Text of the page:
Masterclass by Graham Harman: The Anthropocene Today
Wednesday 25 February
10:30 - 17:30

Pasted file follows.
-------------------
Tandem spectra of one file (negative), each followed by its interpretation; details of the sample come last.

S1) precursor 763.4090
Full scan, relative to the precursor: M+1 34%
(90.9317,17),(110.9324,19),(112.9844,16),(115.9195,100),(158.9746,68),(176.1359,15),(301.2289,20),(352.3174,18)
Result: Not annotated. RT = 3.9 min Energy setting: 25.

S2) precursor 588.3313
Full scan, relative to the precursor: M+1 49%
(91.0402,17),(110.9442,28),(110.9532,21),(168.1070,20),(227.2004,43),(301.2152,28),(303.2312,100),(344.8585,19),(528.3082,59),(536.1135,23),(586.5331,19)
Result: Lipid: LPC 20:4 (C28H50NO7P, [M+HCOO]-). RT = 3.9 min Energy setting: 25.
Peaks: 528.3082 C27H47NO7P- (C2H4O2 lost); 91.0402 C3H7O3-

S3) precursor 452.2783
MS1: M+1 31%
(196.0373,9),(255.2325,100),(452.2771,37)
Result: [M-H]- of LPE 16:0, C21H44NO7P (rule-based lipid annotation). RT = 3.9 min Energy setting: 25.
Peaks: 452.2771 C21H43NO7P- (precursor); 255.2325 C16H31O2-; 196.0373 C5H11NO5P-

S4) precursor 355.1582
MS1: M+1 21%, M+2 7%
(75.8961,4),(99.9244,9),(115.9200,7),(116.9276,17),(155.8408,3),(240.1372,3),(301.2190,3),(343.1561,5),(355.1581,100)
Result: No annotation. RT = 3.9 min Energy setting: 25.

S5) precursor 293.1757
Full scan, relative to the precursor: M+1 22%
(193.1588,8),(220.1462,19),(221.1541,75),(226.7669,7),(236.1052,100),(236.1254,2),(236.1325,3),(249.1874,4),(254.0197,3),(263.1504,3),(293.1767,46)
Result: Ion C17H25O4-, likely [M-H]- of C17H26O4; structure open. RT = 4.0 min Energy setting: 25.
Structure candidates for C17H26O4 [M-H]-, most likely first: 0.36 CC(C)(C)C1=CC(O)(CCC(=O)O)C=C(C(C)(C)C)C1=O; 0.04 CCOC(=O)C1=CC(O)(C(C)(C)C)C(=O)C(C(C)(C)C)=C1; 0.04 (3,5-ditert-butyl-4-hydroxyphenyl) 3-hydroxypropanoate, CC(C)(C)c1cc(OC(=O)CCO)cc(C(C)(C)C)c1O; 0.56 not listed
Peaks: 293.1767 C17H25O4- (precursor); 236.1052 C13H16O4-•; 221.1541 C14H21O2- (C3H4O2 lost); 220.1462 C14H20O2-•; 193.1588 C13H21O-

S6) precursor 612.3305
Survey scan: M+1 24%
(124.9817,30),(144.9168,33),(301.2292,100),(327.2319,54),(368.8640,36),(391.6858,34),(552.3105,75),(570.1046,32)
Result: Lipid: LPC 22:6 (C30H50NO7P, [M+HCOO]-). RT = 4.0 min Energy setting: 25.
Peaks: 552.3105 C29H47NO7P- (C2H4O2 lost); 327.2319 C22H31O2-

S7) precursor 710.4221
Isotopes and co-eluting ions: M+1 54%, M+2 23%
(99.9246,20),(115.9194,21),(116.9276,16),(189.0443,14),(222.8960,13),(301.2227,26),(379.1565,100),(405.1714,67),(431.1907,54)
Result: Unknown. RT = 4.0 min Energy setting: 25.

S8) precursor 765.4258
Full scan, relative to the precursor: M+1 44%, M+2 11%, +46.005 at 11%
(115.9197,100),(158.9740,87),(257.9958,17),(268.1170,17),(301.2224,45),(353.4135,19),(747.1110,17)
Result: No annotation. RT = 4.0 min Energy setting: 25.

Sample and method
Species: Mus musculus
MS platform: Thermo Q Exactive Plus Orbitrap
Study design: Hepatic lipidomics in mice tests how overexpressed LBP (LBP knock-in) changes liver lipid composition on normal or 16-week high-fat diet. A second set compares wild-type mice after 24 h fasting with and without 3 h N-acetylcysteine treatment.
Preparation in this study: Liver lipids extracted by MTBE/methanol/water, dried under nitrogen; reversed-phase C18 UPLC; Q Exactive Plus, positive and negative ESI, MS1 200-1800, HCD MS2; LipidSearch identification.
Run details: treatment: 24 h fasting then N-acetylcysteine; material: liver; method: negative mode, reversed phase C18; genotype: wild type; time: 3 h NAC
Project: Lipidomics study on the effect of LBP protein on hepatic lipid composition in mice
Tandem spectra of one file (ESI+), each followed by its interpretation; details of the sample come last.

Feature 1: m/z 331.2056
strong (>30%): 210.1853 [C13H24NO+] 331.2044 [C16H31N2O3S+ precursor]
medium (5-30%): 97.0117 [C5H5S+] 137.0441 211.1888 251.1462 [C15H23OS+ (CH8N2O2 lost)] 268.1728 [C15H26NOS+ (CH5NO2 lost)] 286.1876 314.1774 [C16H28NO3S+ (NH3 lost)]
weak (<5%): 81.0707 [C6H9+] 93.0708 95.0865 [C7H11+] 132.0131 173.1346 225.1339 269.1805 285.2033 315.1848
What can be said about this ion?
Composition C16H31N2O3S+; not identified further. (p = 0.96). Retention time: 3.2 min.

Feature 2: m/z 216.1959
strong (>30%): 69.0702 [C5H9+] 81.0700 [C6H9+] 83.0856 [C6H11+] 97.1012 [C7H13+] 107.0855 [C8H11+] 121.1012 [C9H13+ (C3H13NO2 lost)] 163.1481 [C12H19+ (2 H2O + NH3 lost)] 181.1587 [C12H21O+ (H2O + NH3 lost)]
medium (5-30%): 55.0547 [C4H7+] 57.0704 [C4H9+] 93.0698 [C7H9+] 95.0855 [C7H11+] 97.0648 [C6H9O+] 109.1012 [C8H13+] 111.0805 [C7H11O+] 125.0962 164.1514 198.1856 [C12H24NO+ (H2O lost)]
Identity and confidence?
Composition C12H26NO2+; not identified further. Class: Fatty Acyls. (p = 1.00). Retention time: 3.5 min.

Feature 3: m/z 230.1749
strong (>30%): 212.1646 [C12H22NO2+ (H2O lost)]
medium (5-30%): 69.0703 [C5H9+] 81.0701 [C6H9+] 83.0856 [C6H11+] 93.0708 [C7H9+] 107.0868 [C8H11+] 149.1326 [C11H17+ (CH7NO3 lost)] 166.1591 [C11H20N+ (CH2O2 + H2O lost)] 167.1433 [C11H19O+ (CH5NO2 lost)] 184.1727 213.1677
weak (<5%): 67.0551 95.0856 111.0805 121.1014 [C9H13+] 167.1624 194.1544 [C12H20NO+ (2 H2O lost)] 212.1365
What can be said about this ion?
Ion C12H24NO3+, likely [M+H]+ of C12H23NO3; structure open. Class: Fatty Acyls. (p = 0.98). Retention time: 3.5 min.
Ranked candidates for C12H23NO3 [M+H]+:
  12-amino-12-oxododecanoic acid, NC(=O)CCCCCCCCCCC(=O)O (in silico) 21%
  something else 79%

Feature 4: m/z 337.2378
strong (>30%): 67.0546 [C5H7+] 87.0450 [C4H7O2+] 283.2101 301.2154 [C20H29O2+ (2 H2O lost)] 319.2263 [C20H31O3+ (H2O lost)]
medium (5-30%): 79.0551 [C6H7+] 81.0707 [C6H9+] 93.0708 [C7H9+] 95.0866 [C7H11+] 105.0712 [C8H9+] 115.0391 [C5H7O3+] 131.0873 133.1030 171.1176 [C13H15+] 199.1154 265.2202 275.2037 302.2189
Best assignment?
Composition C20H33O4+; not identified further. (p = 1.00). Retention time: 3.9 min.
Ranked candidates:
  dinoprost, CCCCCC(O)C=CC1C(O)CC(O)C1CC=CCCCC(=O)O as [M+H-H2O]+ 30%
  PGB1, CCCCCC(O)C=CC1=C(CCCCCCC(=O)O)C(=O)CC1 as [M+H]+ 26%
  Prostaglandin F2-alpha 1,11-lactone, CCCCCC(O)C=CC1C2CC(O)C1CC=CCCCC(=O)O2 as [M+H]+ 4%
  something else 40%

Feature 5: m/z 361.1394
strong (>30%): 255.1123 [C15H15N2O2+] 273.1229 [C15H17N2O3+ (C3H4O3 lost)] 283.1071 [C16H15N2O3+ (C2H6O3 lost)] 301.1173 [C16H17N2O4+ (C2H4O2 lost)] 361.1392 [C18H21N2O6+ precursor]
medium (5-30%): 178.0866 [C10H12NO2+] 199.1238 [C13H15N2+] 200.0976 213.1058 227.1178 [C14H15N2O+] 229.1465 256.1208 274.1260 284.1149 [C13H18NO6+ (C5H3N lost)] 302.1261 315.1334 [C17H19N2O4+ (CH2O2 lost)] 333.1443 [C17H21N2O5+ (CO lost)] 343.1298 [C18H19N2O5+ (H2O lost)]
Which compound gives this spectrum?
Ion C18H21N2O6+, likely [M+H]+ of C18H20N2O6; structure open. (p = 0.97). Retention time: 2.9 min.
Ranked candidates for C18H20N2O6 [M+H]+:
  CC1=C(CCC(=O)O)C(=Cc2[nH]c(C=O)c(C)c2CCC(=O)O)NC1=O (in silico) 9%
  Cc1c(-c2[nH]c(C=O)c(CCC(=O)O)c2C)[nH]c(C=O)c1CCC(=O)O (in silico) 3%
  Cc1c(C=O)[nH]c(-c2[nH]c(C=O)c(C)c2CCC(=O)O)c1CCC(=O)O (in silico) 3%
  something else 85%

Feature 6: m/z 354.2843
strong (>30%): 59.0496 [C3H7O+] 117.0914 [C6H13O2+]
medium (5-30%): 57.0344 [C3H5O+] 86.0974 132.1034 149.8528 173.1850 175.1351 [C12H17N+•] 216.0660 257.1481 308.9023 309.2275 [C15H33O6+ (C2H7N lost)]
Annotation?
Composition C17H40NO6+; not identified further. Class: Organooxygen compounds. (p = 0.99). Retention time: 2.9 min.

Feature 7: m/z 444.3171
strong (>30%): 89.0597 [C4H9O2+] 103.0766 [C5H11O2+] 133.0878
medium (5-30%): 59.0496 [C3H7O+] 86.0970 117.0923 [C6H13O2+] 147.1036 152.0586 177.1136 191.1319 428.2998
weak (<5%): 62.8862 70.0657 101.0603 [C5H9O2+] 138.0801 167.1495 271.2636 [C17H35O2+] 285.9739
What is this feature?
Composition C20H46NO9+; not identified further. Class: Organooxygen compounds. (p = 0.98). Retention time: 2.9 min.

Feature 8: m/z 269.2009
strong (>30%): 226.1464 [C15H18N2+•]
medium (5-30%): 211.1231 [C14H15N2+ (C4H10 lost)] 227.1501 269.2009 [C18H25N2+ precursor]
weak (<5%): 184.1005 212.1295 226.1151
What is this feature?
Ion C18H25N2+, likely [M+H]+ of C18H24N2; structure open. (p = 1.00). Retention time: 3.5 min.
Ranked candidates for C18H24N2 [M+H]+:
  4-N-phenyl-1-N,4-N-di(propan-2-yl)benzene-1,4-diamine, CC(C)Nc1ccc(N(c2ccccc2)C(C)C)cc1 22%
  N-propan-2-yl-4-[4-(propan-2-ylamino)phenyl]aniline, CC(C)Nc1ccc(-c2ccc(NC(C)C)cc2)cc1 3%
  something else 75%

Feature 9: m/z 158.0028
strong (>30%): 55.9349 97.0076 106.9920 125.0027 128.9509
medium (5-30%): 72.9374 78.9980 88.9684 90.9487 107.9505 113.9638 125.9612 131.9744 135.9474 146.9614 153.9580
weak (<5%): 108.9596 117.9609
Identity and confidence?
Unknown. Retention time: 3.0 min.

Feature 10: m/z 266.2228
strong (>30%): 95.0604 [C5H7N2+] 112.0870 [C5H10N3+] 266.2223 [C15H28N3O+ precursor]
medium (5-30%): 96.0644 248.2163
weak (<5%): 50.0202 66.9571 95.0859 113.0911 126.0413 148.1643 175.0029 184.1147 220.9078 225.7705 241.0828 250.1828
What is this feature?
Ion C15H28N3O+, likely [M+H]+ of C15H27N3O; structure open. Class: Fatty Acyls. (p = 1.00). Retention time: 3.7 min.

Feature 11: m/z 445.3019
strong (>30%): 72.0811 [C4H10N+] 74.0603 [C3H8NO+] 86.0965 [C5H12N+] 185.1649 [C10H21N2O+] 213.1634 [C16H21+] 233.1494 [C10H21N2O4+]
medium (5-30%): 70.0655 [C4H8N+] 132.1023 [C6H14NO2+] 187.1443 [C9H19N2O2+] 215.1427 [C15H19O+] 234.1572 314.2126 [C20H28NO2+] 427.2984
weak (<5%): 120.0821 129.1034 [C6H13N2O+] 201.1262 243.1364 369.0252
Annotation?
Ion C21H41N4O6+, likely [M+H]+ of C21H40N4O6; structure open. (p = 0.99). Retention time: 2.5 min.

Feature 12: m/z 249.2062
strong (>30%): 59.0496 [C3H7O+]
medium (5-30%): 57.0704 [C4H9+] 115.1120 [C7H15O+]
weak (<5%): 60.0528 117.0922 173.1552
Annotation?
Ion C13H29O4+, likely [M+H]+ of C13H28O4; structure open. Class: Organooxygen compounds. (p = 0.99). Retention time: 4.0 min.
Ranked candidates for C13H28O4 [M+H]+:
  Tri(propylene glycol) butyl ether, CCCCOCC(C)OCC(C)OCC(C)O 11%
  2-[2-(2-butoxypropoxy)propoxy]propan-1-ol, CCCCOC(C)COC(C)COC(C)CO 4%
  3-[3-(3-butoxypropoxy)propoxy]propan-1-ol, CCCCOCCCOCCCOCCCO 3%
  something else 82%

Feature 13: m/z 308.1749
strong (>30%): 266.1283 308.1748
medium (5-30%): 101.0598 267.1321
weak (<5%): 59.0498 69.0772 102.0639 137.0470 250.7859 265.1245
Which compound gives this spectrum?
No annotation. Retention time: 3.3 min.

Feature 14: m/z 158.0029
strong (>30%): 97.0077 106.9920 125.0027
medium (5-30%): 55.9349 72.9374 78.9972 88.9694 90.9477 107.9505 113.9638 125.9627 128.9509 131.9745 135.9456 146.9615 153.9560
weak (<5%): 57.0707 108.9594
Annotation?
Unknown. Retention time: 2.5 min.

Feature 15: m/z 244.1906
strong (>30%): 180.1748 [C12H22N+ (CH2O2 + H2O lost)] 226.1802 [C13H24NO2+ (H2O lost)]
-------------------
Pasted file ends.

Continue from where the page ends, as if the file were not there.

This masterclass is organised by Sonic Acts in partnership with BAK and Dark Ecology. Part of Changing Weathers, funded with support from the European Commission This workshop will focus on what the Anthropocene means for ontology as well as for politics. Speculative Realist philosophy is known to seek the world as it is apart from human access. Given that the Anthropocene is, by definition, a geological era created by human activity, it might seem impossible to ask about the Anthropocene apart from interference by humans. Yet the fact that humans triggered the Anthropocene does not mean that the features of the Anthropocene are transparent to human knowledge. This ambiguity in the human relation to the Anthropocene (we created it, yet do not understand it) is the basic puzzle of Anthopocene ontology. As for the politics of the Anthropocene, we will take our bearings from Bruno Latour’s 2013 Gifford Lectures in Edinburgh, on the topic of Gaia. In my 2014 book Bruno Latour: Reassembling the Political, I claimed that the basic Left/Right distinction in modern politics is actually less important than a more fundamental Truth/Power distinction. Latour begins his career as an absolute Hobbesian, leaving room for no political “truth” that would transcend the power struggles of dueling actors. Towards mid-career, Latour corrects this initial access by granting scientists and moralists the job of looking out for realities that have not yet been included in the political sphere. The outcome of this turn was an apparent settling on Dewey and Lippmann as Latour’s political philosophers of choice, due to their notion of political publics as being defined on a case-by-case basis by specific issues or objects rather than a pre-given public. In the 2013 Gifford Lectures, however, Latour drifts back in a Hobbesian direction by turning to power politician Carl Schmitt as his model: declaring Schmittian warfare against climate change skeptics. Is the politics of the Anthropocene really best served in this way? I will argue the contrary. Graham Harman (US) is Distinguished University Professor at the American University in Cairo, where he has worked since 2000. He is chief exponent of object-oriented philosophy and a founding member of the Speculative Realism movement. He has written eleven books, most recently Weird Realism: Lovecraft and Philosophy (2012), Bells and Whistles: More Speculative Realism (2013), and Bruno Latour, Reassembling the Political (2014). Harman is the editor of the Speculative Realism book series published by Edinburgh University Press, and (with Bruno Latour) co-editor of the New Metaphysics book series of Open Humanities Press. The masterclass will include a guided tour by the curators through the exhibition in BAK.